New Zealand is indeed a place to embrace the great outdoors and explore the natural splendour on foot. But hiking through the mountains isn’t the only thing you’ll be doing (or it shouldn’t be), so pack as if you’re heading to Europe. New Zealand has a vibrant local fashion scene, and while you won’t find any black-tie establishments, there are many sophisticated bars and restaurants that warrant a more formal dress code. Might we suggest packing espadrilles that won’t get stuck in the grass if you’re day-tripping to a winery? And a large bag to carry everything that you will need for a day out, with sunscreen and swimwear should the opportunity to swim arise. Also, remember to pack a jacket, even if you’re travelling in the summer, as it can get chilly in the evenings.
Staying within your comfort zone in New Zealand
Where else would you take a hot air balloon with Champagne to start the day; jet boat through canyons at 50 mph (80.4 kph); or helicopter over to an island for a long lunch? New Zealand offers a multitude of activities that cater to different tastes, ranging from adventure sports to incredible hiking trails and unique luxury excursions. It’s a good place to tick off an invigorating once-in-a-lifetime experience.
Not planning your itinerary in advance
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Whether you need to reserve a car for certain dates or you’ve decided to embark on an adventure activity, it’s always best to book in advance to avoid disappointment. Restaurants are also worth looking up and reserving ahead of time as they can book out, especially on the weekends (and the restaurants in New Zealand are not something you want to miss). Museums and galleries are generally fine to visit without an advance reservation, but certain exhibitions can have allocated time windows, and there may be some lingering capacity restrictions due to COVID.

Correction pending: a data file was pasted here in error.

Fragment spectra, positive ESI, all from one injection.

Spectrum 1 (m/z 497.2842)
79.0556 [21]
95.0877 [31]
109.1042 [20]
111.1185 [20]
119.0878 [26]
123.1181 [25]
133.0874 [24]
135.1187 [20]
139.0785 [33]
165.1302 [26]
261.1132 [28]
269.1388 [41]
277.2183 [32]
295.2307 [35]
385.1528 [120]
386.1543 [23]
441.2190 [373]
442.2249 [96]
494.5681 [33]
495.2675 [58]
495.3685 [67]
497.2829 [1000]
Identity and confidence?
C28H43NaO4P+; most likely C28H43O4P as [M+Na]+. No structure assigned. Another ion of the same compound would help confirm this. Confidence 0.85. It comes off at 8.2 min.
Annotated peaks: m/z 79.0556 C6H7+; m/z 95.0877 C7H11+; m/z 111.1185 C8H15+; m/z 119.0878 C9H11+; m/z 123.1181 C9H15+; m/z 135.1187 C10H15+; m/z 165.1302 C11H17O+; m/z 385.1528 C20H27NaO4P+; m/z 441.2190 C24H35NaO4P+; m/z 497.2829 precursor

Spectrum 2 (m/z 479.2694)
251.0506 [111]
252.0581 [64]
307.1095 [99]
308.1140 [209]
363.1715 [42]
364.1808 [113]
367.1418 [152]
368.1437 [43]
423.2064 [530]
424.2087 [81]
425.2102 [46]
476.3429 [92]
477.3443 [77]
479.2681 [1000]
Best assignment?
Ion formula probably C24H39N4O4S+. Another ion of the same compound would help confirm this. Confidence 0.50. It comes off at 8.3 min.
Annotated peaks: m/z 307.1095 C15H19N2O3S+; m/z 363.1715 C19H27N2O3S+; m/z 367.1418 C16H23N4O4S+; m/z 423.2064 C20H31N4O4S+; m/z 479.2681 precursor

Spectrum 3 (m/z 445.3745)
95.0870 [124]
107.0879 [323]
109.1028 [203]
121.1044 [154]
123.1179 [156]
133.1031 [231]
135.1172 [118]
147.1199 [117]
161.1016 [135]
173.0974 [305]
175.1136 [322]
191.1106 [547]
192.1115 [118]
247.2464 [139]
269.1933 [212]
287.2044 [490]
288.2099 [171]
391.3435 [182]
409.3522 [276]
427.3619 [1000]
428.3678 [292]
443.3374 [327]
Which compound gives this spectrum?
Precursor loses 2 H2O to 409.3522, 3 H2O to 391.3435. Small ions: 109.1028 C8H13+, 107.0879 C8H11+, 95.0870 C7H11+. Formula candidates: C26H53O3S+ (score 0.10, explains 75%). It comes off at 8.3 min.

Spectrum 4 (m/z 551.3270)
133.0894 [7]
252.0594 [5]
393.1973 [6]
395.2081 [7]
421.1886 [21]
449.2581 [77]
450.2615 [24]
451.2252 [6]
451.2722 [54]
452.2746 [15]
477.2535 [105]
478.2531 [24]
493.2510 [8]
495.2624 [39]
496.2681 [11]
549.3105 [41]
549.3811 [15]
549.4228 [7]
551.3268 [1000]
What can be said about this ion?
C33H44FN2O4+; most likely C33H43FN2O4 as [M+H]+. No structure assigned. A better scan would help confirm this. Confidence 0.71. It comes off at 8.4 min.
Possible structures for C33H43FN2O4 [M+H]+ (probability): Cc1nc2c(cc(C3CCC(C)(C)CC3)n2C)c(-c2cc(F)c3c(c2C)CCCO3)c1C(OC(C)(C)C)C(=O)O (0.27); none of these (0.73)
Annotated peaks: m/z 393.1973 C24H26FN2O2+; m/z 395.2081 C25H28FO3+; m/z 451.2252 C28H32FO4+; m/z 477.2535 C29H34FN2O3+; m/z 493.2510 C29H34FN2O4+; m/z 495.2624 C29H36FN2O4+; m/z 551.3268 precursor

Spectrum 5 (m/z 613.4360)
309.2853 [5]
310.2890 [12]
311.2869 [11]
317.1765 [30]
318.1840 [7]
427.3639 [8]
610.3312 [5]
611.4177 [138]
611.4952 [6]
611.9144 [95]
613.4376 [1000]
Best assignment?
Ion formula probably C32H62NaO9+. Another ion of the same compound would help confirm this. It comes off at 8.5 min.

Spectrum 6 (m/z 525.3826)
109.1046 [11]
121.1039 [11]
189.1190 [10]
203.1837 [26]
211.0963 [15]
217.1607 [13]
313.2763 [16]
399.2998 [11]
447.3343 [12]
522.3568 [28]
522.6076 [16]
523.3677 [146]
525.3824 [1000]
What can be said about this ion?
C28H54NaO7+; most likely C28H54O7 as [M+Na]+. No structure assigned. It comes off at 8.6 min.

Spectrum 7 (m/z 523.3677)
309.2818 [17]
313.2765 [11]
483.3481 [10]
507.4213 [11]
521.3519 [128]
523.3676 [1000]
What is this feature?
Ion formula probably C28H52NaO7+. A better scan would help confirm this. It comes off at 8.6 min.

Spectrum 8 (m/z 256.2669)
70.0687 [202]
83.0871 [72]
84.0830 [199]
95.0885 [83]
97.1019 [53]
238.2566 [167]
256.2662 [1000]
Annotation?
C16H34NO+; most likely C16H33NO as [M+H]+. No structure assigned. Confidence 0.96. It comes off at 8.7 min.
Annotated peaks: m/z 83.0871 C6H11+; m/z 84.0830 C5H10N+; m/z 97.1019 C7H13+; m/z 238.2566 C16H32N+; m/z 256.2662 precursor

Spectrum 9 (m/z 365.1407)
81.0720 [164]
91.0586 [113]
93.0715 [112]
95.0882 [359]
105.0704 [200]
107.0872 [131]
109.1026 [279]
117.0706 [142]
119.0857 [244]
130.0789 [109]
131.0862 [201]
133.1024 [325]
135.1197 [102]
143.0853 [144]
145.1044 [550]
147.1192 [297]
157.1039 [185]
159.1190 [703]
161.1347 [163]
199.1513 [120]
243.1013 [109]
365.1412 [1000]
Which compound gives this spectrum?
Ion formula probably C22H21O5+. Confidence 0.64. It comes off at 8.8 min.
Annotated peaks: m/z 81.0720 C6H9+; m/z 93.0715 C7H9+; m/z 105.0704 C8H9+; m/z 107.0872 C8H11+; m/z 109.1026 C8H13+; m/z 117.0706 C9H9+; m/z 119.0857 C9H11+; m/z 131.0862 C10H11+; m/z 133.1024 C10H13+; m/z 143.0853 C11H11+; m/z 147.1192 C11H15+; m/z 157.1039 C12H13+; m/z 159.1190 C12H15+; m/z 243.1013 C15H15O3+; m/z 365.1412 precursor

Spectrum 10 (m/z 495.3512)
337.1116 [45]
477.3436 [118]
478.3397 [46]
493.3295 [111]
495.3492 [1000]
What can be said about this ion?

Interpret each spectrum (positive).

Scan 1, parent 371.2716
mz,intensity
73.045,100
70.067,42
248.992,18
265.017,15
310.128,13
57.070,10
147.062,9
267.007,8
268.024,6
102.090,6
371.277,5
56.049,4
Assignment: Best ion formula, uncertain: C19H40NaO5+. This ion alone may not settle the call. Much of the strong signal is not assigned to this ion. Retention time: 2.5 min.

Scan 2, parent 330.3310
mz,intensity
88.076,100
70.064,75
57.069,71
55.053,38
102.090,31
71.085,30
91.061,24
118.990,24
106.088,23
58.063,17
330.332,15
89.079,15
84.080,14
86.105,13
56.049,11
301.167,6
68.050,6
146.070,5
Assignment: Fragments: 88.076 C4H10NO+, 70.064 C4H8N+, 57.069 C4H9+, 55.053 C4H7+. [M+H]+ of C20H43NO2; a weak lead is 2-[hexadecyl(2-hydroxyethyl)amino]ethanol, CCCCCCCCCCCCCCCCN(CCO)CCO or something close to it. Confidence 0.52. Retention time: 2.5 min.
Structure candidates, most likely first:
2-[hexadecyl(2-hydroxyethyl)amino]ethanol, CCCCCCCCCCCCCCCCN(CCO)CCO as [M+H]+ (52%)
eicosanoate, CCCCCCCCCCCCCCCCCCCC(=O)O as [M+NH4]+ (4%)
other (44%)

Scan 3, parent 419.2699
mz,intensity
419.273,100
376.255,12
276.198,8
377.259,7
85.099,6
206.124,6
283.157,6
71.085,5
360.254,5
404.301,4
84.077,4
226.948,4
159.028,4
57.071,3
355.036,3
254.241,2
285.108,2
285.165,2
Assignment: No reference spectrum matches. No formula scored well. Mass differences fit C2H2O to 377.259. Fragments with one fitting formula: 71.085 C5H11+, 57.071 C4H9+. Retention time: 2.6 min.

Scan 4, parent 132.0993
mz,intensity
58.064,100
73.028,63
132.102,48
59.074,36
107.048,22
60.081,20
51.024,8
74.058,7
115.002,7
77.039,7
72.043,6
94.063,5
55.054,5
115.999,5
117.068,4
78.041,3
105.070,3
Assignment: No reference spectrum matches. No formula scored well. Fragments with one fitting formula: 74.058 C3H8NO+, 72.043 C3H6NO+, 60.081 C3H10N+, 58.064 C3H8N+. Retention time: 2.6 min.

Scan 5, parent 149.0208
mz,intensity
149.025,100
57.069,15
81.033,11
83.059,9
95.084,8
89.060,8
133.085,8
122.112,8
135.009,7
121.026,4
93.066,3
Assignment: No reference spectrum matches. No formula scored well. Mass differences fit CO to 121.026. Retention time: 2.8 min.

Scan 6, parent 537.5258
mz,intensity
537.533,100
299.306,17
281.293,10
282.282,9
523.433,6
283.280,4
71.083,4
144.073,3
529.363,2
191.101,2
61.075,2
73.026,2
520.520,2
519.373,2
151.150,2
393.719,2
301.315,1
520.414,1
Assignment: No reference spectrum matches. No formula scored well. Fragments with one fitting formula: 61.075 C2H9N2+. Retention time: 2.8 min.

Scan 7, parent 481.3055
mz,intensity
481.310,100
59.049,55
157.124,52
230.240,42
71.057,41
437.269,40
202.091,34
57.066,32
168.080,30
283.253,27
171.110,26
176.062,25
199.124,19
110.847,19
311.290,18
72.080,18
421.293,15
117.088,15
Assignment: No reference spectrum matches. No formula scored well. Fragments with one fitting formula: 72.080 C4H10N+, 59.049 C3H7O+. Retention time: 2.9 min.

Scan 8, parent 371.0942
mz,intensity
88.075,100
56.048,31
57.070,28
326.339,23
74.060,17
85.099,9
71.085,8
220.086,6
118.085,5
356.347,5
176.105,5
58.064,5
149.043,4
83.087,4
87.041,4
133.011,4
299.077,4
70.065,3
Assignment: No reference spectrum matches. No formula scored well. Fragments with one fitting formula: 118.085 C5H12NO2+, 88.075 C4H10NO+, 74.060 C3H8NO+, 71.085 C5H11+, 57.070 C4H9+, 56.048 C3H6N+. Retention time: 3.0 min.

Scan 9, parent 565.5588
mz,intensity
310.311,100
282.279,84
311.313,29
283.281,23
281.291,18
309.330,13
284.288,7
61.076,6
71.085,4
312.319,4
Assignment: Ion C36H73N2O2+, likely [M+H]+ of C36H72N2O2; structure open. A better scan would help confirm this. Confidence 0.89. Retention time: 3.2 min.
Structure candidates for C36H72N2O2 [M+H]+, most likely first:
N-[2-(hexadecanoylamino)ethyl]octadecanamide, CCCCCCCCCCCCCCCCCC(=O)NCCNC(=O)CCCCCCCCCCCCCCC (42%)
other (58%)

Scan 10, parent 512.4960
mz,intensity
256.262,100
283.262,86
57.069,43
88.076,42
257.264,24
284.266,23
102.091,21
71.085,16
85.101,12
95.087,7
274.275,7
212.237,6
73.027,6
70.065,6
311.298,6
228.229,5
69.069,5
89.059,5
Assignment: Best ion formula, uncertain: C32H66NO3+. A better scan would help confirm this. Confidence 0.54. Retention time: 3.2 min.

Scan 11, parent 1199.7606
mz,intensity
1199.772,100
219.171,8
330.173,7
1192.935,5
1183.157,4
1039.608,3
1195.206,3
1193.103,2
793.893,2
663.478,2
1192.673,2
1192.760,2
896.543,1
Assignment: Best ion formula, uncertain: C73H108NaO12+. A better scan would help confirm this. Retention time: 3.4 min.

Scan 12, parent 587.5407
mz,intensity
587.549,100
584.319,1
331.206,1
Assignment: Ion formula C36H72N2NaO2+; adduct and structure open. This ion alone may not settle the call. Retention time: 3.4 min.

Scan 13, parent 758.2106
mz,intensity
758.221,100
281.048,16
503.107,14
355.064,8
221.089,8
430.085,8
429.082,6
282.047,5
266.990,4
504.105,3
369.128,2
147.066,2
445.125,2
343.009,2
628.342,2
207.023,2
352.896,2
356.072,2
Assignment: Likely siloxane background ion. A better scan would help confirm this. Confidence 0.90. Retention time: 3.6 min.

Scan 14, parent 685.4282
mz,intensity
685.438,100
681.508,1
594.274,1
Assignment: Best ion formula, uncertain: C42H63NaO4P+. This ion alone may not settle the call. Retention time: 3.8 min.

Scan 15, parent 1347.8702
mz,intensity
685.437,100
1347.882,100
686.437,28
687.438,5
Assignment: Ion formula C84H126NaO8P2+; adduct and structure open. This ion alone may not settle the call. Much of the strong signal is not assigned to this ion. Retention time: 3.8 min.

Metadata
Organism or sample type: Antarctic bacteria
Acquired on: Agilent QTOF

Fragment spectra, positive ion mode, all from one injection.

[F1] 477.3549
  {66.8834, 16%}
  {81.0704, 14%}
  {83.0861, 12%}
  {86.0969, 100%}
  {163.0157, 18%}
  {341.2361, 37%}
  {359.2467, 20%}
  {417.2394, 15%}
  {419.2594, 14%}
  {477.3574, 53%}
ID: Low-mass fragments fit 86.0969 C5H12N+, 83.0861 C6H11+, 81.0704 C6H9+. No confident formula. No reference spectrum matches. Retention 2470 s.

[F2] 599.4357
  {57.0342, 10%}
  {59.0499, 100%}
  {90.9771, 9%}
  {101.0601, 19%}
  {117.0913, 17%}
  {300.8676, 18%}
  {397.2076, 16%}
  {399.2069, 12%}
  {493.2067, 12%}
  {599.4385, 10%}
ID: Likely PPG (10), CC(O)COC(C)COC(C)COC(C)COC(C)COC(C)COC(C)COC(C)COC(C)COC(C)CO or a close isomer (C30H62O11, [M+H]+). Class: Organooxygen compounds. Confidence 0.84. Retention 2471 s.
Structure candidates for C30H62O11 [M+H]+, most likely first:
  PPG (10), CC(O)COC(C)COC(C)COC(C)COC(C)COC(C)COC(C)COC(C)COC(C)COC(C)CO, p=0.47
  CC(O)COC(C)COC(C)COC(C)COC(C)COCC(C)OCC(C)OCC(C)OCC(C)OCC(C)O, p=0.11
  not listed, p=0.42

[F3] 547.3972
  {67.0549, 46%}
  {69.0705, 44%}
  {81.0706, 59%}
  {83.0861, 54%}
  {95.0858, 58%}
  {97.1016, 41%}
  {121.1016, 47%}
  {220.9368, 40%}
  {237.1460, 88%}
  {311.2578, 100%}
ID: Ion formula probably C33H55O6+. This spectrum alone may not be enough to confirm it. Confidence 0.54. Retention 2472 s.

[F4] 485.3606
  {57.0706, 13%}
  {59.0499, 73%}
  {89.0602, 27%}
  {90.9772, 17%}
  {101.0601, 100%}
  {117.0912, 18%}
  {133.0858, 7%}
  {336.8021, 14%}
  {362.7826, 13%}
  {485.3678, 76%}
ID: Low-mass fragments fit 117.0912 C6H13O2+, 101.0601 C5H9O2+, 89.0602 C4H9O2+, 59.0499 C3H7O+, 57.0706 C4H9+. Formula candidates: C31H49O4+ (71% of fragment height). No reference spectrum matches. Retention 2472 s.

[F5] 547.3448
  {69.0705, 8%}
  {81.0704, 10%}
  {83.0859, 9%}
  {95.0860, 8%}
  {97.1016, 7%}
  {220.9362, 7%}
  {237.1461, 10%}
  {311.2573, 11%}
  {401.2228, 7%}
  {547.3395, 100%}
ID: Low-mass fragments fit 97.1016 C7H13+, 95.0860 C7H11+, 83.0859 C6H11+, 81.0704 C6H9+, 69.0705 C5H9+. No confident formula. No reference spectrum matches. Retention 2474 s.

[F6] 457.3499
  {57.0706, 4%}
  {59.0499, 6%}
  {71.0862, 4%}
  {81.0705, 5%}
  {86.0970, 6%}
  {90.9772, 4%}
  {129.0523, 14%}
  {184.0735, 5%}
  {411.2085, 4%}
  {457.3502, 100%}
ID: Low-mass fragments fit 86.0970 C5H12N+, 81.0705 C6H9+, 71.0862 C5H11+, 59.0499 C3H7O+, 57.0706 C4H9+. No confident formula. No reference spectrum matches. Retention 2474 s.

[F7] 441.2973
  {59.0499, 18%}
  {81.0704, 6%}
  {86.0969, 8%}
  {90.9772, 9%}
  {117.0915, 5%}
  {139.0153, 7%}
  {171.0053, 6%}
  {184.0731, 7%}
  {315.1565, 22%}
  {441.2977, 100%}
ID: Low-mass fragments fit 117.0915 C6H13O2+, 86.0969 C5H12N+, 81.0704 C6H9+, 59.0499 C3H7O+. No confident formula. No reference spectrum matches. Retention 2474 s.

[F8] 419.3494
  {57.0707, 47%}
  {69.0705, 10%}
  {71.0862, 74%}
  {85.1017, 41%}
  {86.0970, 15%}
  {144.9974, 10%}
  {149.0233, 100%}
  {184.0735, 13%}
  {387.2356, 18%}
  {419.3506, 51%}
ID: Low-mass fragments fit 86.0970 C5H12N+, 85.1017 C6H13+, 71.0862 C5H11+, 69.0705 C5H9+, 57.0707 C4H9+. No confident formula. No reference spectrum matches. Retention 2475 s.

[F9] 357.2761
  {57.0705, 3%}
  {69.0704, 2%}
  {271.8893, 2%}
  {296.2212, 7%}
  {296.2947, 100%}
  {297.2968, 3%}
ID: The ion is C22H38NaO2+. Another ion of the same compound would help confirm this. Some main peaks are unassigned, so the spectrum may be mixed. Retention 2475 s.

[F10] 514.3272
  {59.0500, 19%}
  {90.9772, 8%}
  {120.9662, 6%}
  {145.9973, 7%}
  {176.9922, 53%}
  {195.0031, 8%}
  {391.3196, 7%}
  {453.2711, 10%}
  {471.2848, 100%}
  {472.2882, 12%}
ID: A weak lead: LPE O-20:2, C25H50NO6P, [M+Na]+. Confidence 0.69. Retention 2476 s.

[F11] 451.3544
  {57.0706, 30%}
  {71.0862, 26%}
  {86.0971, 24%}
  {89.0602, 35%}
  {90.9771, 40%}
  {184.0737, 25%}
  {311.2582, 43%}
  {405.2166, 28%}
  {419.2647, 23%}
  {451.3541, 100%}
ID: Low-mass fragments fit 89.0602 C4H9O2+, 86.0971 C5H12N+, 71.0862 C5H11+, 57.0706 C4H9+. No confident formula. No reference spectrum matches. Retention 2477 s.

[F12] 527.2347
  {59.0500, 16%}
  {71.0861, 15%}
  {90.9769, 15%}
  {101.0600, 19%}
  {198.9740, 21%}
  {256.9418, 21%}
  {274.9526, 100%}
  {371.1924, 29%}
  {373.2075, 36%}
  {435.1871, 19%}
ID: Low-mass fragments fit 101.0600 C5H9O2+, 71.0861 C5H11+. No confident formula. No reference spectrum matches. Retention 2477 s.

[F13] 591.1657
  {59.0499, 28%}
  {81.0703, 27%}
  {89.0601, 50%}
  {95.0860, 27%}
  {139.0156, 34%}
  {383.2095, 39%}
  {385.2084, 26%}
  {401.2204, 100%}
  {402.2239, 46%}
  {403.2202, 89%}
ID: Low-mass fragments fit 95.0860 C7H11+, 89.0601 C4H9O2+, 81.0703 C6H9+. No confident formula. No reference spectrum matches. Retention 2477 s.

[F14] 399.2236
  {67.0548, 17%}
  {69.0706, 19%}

Not buying a local sim card
Roaming rates can be extortionate in this corner of the world. Purchasing a Vodafone sim card at Auckland Airport (where the majority of international arrivals land) is the way to go — just remember to tape the original to the inside of your phone case so it doesn’t get lost.
Condensing your trip into less than two weeks
You could easily spend longer than two weeks in New Zealand, but that is the minimum amount of time you’ll need to explore the country properly. Divide your time evenly between the North and South Islands and take into account the days that will be lost to travel. Every road is the scenic road in New Zealand, and there are some fantastic lookouts and lovely townships to stop in, so be sure to allow extra time to wander if you’re driving. And if Oceania is a one-off trip that you’re unlikely to repeat, consider stopping in Sydney on the way back — it’s an incredible city and is a great way to break up the long-haul flight.
Forgetting your motion sickness pills
The waters can be rocky and the roads can be windy. Get ahead of it by packing the appropriate pills before you take off. Another thing to do if you’re subject to motion sickness or encounter any precarious travel conditions? Keep your eyes up and off your phone, and don’t sit backwards if you can avoid it (this applies everywhere, really).
Not speaking to the locals
New Zealanders are down to earth and friendly, and a smile goes a long way. Don’t be afraid to ask for directions and recommendations – people will be happy to set you on the right track and provide recommendations, whether it’s where to get a decent latte or suggesting somewhere with a good atmosphere for dinner. Also, keep in mind that New Zealand uses the metric system, so distances will be given in kilometres rather than miles (likewise, the weather is measured in degrees Celsius instead of Fahrenheit).